I'm looking to add Raspberry Pi 3 near my door and detect when the doorbell is pressed. But I don't want it to change the operation of the chime (if Pi is off/unplugged, the chime should still work). I don't want to put something next to the chime because all of my connections/electronics are near the doorbell button itself.

I saw this question and that diode rectifier looked interesting.

This is the circuit I'm thinking of Circuit I read that the Opto-Isolator wears out 50% in 5 years, so in series it would only be on when pressed, as opposed to reverse logic and using the NC side of the button.

Can I put that rectifier in series with my chime?

R1,R2 are power resistors

  • \$\begingroup\$ You will need to drop around 3V for this circuit to work reliably. Can your doorbell work reliably with ~9V rather than 12V? \$\endgroup\$ – Spehro Pefhany May 1 '18 at 19:12
  • \$\begingroup\$ Most doorbell transformers can be set to a variety of voltages. Check whether it can be set a bit higher. \$\endgroup\$ – Janka May 1 '18 at 19:15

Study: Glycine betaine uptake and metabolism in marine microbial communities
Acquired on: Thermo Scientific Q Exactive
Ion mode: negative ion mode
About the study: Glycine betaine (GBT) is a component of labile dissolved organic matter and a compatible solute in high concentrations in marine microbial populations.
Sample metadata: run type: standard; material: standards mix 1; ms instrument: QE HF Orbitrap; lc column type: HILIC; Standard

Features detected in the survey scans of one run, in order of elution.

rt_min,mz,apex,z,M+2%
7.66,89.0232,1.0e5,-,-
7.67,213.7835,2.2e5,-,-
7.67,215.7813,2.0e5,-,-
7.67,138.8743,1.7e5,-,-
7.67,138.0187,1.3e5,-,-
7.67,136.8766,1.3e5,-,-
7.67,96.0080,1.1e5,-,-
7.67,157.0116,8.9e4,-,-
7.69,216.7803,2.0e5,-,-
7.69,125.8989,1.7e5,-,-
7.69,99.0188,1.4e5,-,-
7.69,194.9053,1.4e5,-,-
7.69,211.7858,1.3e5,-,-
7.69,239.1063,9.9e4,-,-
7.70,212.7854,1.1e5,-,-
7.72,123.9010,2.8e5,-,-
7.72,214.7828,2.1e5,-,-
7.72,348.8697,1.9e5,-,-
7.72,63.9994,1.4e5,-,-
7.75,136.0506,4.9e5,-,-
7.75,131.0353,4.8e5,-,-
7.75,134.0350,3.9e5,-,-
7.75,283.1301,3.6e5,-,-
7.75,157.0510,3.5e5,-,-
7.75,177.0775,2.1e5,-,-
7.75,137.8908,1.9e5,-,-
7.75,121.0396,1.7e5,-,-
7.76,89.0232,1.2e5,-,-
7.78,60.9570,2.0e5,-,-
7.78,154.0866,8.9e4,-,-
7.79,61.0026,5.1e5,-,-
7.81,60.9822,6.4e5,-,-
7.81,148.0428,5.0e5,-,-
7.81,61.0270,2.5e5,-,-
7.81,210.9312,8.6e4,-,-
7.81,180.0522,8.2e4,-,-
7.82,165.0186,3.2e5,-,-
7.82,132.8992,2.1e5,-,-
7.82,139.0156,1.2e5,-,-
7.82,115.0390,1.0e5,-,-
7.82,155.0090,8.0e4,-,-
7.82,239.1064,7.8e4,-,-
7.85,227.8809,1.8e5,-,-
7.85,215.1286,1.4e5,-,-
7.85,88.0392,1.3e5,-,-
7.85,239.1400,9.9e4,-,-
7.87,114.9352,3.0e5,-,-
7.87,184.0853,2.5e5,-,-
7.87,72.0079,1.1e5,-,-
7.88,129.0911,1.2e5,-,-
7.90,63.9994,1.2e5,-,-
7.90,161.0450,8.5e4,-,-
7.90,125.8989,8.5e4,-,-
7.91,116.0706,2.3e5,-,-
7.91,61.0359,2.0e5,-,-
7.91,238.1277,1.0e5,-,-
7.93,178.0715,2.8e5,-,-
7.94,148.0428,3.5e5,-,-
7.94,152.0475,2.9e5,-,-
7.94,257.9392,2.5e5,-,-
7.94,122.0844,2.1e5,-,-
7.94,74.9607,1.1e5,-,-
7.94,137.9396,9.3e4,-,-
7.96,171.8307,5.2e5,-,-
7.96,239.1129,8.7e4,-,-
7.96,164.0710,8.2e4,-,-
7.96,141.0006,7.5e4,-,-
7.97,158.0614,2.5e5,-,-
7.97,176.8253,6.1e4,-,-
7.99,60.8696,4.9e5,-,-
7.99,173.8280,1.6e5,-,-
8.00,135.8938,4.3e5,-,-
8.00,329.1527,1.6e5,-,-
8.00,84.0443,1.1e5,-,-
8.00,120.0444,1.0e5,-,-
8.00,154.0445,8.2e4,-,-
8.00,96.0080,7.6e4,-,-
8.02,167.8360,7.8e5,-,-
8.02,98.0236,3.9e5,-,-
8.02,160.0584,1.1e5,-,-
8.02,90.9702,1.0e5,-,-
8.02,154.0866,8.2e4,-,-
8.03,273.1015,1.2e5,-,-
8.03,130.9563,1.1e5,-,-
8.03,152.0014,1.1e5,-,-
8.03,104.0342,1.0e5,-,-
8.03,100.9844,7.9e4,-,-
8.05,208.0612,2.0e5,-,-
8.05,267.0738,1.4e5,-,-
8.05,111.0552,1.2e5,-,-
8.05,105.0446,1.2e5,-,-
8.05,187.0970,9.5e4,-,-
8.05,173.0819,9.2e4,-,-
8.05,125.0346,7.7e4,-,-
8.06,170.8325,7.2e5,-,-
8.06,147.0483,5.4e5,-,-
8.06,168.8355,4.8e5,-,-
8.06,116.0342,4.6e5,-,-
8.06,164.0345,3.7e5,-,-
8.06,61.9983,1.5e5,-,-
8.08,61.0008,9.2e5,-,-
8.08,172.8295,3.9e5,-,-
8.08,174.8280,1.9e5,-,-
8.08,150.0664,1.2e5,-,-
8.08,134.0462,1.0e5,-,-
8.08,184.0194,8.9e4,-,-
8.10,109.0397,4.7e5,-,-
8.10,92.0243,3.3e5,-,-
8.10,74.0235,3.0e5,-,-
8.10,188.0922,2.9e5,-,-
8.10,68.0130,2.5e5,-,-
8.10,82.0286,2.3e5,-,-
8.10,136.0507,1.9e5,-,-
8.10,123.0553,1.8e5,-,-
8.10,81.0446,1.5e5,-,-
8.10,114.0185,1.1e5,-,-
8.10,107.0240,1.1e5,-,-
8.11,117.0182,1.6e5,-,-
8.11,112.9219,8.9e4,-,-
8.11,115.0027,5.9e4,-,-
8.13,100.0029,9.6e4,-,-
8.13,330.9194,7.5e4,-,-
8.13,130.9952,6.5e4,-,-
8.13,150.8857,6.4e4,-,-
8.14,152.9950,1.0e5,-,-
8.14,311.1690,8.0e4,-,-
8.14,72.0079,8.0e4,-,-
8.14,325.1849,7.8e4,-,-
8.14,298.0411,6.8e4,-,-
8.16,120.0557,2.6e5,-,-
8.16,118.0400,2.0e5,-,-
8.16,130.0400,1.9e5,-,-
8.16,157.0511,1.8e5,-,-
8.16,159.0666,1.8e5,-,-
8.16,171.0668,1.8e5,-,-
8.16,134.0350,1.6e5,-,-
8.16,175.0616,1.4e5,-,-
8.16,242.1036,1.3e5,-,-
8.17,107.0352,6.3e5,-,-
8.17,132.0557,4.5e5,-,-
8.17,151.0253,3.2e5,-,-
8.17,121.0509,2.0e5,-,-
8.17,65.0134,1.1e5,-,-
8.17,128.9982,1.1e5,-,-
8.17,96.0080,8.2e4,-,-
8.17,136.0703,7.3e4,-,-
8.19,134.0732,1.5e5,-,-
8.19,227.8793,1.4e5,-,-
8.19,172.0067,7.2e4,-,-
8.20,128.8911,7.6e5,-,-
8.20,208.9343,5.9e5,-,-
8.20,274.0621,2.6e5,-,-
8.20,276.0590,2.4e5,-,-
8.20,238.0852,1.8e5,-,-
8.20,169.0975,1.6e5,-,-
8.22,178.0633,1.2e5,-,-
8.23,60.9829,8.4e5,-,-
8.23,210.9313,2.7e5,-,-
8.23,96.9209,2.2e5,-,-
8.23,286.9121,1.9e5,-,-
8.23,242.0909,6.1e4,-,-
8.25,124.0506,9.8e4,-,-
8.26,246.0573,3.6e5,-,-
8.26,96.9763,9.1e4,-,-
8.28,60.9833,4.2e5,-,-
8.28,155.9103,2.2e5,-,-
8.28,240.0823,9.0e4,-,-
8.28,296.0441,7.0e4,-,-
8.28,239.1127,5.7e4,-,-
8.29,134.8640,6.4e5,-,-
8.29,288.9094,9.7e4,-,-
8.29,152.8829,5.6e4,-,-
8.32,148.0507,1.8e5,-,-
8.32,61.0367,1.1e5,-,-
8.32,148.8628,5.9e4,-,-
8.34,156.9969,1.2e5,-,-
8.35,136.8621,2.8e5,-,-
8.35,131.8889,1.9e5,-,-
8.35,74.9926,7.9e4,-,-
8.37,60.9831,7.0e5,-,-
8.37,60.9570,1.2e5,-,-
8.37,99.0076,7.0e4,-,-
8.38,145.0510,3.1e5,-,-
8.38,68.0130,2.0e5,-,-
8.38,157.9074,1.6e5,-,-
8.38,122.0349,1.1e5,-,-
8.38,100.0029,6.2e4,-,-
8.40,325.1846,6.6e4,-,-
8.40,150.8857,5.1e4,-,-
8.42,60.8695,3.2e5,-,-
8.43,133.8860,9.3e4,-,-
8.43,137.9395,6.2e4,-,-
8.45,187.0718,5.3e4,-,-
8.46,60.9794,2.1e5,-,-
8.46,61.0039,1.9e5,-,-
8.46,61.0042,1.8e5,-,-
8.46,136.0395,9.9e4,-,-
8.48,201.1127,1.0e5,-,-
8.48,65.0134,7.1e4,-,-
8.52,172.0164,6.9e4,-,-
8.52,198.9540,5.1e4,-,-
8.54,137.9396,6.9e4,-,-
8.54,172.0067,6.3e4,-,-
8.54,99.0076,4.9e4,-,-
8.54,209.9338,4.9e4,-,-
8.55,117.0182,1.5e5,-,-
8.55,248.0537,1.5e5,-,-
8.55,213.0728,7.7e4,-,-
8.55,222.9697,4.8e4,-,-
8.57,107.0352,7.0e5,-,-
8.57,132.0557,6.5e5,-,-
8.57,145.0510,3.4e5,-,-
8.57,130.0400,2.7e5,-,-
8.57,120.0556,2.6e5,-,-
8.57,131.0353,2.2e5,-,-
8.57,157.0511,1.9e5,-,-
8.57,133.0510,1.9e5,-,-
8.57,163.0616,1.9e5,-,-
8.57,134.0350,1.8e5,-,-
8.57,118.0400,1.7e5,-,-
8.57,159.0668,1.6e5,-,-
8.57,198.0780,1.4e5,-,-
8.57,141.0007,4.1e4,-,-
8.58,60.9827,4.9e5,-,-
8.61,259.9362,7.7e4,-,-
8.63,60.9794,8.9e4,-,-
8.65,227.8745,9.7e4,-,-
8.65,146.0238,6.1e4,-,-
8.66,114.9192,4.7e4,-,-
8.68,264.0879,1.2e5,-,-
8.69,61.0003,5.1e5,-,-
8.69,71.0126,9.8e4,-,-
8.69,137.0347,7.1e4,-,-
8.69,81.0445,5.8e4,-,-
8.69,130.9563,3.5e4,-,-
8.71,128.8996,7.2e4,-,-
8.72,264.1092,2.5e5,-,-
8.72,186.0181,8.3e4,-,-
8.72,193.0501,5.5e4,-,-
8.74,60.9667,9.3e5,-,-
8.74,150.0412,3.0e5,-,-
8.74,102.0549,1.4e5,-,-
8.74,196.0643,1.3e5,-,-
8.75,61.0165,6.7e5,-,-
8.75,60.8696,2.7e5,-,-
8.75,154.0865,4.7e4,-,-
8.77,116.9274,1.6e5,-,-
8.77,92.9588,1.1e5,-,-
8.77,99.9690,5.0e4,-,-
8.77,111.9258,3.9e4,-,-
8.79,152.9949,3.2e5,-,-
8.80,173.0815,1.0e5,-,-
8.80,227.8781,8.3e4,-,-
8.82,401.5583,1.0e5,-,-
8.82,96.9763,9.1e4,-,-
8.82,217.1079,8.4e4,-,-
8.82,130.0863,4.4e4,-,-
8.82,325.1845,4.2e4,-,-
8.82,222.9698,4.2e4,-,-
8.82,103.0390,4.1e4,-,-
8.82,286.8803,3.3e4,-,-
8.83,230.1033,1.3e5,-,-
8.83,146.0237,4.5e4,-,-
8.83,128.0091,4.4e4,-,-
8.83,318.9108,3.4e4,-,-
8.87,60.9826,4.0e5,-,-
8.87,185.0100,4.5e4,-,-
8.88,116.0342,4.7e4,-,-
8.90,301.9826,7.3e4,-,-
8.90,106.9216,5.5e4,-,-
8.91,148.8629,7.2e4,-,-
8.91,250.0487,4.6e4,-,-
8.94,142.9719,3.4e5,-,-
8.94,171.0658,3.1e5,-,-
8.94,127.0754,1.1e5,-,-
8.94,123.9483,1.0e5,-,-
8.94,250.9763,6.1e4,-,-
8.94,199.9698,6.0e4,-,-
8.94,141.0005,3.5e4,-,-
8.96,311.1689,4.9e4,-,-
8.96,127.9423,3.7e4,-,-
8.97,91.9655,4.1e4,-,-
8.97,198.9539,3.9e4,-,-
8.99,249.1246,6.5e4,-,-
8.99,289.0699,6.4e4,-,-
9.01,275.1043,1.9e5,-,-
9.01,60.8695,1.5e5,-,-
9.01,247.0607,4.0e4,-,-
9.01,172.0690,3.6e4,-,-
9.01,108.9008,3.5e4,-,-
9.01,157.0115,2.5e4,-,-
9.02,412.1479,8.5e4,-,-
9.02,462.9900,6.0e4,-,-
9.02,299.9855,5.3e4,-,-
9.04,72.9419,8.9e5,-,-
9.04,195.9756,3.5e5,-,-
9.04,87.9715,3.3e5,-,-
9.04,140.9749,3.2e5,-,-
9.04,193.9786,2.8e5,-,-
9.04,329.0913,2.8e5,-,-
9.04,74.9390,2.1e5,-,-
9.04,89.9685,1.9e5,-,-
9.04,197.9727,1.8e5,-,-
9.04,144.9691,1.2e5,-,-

• \$\begingroup\$ @Janka This transformer has just one set of output terminals. \$\endgroup\$ – ProjectPaatt May 1 '18 at 22:56
  • \$\begingroup\$ @SpehroPefhany I don't know, I will see if I have another transformer to test with. I would suspect not or at least not as loudly? \$\endgroup\$ – ProjectPaatt May 1 '18 at 22:58

Providing that your Chime power supply feeding the pushbutton(s) is 12 VAC, I'd suggest a somewhat simpler schematic:


simulate this circuit – Schematic created using CircuitLab

These current transformers are readily available as an Arduino type sensor for measuring 5A AC full scale. They are ideally suited for sensing presence or absence of AC current and won't interfere with your Chime circuit at all.

It's likely that your Chime is using something between 2-5W when activated, so you expect current flow at 200mA or above when activated. You can pass the pushbutton wire through the current transformer up to say 5 times which would give about 1A full scale from the current transformer. At this full scale setting with only the burden resistor on the sensor board, you should get a nice pulse going into the 'Pi digital pin.

Search for Arduino AC current sensor on Ebay or Amazon, you should find lots like this:

enter image description here


So it turns out that I happened upon a switch that is perfect for this situation!


The product description says that

There are two electrically separate SPST switches inside the button.


The switch and LED are electrically separated,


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